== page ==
Is the Fast of Esther mamish an obligation? Says who?  Must we, some 2500 years later, continue fasting on this day? Or, is fasting on this day but a minhag (custom) that has taken hold? Shoin, the heylige Ois is here with good news:  if you don’t take this fasting too seriously, you are not alone, and efsher not in such big trouble with the RBSO. It appears that you are not going to hell for eating on this day. Es far-shtey-tzich (it’s readily and easily understood) that other avayrois (sins) will get you directly there and you best brush up on your korbonis options just in case they make a comeback when the Moshiach arrives. Is he coming soon? Perhaps. As things are developing over in Ukraine, Russia, and the West, an earlier than expected appearance is no longer far-fetched. As it turns out, the questions regarding eating and fasting on this day were hotly debated by some bigwig sages including the Rayvid, Rashi, and Rabaynu Tam and others. Let’s begin with the Rayvid who says that the observance of Tanis Esther is not a mere custom. It is a rabbinical obligation based on a source in biblical writings (Divrei Kabbala). The Rambam (Hilchos Taanis 5:5) agrees.

Ober says the Bais Yoisef (Orach Chaim 686 s.v.) citing the Shibolei Haleket, citing Rashi, mamish farkert (opposite): Says Rashi and who knew more or better about any topic under the sun, azoy: observance of Taanis Esther is neither a biblical nor a rabbinical obligation. What is it? It’s merely a minhag (custom). And says Rabaynu Tam (Rosh, Megillah 1:1) – he best known for the extra set of Tifilin some don during the week, azoy: Taanis Esther is a rabbinical obligation. And the bottom line?

Mistama you aren’t giving this argument much thought as go about your day eating and noshing as if it were a regular Wednesday, ober lemyseh (in reality), this argument among the big guns does have implications. What are they? Ver veyst? Says the Ramo (Orach Chaim 686:2): “this fast is not an obligation; therefore, we may be lenient regarding the fast in case of needs such as a pregnant or nursing woman or a sick individual.” Seemingly, the Ramo holds like Rashi; Taanis Esther is merely a custom. And guess what? It appears that the Mishna Berura and the Aruch Hashulchan do not record any objection among the Acharoinim (later Rabbis) to this ruling. Moreover, the Ramo’s ruling represents normative Halocho.  And more good news: The above discussion wherein the heylige Ramo suggests that Taanis Esther is but a custom, concerns Taanis Esther on its regularly scheduled day, meaning on days when Taanis Esther is observed in its regular time slot. In years when the fast is a nidcha (pushed back or even ahead due to scheduling conflicts), things are even more lenient. Bottom line: it appears that although you thought you were sinning while enjoying today’s meals – mistama you ate more than on a regular day- seemingly, your sinning today is more related to your other chazzerish behavior. Efsher you were eating forbidden fruit, say it’s not so please. Let’s review: if you were but eating with the eishes chayil and the mishpocho on this day, it appears that you might be ok. Ober if you were eating out elsewhere, if you chap, or partying with Vashti or someone of her ilk, you are guilty.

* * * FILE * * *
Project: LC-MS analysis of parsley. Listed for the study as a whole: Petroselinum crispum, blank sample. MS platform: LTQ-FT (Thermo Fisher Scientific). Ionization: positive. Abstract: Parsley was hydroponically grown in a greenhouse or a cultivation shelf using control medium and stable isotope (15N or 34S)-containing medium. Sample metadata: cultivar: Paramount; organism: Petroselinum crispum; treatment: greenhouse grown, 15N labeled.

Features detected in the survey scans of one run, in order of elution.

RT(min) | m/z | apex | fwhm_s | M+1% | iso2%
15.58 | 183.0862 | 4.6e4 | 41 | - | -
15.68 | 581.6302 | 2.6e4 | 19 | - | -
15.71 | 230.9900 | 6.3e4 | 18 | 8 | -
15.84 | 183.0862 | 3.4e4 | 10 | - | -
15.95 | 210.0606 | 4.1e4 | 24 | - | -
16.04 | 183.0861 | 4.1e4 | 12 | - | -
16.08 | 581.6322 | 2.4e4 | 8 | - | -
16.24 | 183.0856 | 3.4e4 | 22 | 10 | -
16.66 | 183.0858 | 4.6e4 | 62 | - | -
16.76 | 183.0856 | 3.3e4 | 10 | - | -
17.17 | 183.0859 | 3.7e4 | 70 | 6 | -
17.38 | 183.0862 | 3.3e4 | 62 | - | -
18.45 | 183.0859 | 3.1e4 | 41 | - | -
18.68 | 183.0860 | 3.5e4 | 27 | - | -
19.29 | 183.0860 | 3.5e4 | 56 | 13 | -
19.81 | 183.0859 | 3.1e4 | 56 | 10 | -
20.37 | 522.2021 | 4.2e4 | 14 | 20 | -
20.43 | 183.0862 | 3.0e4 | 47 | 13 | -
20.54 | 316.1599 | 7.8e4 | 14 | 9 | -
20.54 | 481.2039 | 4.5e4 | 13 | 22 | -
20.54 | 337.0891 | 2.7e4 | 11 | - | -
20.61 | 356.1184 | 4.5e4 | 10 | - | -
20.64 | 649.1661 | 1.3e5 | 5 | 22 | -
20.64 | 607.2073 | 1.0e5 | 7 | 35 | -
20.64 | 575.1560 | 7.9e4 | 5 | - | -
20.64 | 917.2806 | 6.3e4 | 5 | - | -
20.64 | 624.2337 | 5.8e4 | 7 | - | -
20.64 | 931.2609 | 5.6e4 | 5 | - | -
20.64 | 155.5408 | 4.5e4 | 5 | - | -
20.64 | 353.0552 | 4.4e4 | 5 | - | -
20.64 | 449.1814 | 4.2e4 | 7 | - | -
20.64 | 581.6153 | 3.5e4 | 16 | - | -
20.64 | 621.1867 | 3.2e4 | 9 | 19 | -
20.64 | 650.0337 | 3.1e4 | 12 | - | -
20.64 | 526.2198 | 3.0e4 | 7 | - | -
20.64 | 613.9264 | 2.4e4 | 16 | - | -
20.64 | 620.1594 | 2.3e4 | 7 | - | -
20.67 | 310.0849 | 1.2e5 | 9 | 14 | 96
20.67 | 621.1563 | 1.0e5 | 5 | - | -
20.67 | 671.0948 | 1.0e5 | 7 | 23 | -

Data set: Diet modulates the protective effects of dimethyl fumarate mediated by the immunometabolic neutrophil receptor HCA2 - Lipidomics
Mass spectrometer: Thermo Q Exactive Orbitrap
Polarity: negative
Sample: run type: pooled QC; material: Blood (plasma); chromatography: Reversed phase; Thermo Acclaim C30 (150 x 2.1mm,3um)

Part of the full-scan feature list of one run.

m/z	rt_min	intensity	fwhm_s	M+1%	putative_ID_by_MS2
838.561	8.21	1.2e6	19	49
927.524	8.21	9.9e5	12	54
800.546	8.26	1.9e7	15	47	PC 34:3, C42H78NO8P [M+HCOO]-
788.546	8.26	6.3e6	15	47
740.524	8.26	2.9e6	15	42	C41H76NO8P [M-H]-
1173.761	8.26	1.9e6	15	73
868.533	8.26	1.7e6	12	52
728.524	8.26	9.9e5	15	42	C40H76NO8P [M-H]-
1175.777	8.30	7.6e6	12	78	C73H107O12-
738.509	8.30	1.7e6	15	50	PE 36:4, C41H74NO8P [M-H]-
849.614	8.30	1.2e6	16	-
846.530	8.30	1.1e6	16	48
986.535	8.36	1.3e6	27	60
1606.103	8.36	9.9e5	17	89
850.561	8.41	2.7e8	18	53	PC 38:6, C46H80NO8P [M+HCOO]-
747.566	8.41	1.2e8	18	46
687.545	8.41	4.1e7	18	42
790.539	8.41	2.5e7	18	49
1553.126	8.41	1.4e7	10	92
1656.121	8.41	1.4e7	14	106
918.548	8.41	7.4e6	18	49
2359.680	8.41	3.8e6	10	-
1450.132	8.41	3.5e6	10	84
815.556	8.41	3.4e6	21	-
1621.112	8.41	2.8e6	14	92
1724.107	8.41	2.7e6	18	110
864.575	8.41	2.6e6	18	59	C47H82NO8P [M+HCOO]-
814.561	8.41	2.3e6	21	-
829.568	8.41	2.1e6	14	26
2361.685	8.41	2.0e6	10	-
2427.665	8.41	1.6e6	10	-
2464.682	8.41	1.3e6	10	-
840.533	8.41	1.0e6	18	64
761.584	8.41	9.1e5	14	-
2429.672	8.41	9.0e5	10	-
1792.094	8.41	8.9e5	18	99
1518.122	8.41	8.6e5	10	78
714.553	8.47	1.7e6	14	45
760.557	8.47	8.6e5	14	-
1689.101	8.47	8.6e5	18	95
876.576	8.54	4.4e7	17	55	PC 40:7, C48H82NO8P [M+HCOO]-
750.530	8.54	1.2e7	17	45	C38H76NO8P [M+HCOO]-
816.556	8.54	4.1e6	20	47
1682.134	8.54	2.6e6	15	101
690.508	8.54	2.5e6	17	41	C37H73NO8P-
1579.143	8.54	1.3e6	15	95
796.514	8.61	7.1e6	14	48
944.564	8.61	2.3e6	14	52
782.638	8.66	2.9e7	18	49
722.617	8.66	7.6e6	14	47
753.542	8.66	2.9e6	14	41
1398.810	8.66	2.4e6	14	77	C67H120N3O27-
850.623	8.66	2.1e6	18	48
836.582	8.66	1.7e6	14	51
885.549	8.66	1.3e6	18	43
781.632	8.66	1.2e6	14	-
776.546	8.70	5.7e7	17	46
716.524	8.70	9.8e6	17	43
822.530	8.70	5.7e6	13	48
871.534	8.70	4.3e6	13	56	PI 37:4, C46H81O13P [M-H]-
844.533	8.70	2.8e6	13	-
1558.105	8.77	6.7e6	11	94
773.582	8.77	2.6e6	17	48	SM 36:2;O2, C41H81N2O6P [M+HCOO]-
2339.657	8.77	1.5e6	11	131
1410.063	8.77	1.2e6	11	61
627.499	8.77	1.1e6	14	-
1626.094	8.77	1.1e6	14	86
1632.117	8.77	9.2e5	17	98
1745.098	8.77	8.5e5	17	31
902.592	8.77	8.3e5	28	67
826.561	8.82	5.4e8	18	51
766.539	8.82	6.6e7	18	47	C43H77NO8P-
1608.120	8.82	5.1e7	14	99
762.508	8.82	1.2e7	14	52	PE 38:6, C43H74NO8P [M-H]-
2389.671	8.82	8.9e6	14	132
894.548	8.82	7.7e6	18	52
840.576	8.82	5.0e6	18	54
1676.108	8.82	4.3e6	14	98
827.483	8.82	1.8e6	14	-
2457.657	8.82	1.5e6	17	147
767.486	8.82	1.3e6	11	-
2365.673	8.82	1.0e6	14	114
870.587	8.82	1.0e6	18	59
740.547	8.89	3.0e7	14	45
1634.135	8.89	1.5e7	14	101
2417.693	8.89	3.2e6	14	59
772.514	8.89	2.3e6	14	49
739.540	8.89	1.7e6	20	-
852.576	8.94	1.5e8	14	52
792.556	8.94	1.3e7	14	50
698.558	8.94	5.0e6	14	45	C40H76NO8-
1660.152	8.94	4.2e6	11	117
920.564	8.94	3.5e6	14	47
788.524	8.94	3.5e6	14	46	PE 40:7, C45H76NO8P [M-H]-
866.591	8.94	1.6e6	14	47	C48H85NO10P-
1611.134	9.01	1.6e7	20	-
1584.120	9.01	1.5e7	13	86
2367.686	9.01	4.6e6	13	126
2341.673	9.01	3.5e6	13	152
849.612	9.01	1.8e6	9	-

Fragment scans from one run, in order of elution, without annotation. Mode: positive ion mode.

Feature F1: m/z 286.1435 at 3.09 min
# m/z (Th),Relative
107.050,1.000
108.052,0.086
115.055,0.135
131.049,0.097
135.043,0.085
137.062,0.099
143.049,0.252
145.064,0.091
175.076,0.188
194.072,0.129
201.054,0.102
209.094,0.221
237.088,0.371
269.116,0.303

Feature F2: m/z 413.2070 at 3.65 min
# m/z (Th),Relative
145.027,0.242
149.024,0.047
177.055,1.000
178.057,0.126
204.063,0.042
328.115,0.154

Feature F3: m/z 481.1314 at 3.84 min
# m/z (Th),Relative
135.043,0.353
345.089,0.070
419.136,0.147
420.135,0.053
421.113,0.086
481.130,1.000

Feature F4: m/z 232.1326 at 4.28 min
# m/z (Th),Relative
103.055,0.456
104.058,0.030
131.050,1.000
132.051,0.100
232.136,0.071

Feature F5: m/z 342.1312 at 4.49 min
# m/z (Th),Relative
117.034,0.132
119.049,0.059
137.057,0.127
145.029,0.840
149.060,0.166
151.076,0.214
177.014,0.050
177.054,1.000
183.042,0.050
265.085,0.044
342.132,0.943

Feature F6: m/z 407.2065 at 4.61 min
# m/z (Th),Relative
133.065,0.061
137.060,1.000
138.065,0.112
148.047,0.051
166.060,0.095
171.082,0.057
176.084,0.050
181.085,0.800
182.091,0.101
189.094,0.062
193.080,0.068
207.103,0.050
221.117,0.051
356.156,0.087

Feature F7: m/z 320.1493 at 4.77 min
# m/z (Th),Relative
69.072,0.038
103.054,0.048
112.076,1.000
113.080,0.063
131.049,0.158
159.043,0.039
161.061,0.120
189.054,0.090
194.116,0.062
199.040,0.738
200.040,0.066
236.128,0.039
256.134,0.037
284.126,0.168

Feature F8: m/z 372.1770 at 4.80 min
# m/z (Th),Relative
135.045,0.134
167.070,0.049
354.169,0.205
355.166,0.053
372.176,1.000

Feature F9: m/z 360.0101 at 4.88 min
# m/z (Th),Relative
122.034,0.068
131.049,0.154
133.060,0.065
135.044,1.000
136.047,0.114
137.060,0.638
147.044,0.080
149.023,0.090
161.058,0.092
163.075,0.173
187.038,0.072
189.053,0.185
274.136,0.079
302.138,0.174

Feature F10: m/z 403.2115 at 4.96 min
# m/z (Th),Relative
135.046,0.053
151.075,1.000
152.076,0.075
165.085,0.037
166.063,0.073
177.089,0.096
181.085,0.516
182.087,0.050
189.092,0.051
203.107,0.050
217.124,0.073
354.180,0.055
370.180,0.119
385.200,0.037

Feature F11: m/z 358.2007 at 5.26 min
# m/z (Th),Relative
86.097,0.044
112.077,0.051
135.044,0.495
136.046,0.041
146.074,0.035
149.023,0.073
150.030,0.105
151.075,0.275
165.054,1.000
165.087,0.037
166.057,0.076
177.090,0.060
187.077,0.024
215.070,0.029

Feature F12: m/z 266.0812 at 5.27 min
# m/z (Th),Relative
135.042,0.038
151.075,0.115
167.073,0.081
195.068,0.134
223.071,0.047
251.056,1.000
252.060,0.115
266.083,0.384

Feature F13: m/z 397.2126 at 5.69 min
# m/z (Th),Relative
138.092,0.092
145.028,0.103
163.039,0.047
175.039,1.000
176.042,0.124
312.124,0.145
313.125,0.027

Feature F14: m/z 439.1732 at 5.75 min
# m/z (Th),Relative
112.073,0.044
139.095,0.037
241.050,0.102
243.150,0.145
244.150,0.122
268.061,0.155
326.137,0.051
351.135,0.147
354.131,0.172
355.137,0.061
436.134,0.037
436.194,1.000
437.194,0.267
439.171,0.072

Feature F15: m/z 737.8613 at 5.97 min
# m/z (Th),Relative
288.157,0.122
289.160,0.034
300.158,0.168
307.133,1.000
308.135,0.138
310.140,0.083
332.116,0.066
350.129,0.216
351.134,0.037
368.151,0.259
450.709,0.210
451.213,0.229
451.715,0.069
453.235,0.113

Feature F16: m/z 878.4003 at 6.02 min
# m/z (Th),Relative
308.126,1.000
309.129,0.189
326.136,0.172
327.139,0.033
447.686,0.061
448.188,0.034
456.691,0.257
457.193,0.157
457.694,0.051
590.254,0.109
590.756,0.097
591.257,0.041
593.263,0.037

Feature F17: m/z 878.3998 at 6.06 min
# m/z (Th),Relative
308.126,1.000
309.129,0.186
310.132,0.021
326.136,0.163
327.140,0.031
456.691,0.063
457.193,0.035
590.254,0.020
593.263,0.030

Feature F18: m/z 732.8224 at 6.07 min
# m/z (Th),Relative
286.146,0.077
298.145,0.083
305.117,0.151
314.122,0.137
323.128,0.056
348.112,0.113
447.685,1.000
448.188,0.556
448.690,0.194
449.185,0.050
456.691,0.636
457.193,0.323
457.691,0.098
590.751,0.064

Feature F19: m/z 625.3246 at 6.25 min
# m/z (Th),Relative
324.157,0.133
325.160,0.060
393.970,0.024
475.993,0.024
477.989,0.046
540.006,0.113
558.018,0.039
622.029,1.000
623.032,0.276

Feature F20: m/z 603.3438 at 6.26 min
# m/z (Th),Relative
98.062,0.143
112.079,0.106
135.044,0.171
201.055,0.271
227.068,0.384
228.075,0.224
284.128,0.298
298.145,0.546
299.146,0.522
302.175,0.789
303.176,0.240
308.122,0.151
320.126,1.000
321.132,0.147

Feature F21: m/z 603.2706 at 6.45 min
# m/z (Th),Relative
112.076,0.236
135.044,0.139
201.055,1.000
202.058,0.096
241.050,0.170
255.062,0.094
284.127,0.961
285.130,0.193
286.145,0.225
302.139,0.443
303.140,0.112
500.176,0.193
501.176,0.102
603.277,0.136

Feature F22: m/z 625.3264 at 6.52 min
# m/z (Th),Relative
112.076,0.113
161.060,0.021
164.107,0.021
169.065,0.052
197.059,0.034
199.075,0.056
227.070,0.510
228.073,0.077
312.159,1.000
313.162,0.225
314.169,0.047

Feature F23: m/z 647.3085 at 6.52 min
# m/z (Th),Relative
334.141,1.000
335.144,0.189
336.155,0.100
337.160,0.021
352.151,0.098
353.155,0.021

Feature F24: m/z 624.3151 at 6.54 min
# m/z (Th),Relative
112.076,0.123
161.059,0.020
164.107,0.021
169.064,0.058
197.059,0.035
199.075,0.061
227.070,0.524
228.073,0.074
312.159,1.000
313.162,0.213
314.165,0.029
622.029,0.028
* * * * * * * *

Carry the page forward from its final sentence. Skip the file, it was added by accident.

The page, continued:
Back to Moshiach: Says the Rambam (Hilchois Megillah 2:18) azoy: “although we will no longer commemorate national tragedies (like Tisha Be’Av) after the arrival of the Moshiach, the days of Purim we will observe.” Ober according to Rashi and even the Rabbaynu Tam, we will likely not observe Taanis Esther after Moshiach arrives. And since Taanis Esther is but a commemoration of the near tragedy that Homon placed on our ancestors, we will not, in the days of Moshiach, commemorate such tragedies. The bottom line: while our sages differ on how this fast day will be observed in the future, it does appear that Rashi’s theory seems to be accepted as the Halachic norm. Gishmak!

The bottom line? The Ois is reminded of a discussion he had some years back with a now retired but much respected rabbi here in the 5Towns. Asked the Rabbi of the Ois azoy: which is more important- a din (Law) or a minhag (custom). Answered the Ois: of course, the law is more powerful than is a custom. Ober said the good rabbi that the Ois was wrong and he had proof. Said he: there is a din (law) that if a person borrows money from his chaver (buddy), he is obligated to repay the loan. However, the custom is not to! Shoin and settled. Using that logic, it would appear that we are supposed to fast on Taanis Esther because it’s the minhag to do so, no matter on what day of the week it eventually lands on. On the other hand, if you didn’t, nisht giferlich (not terrible) and certainly not as terrible when compared to other sins you may have committed today and on other days. More good news: Yom Kippur is not too far off. Veyter.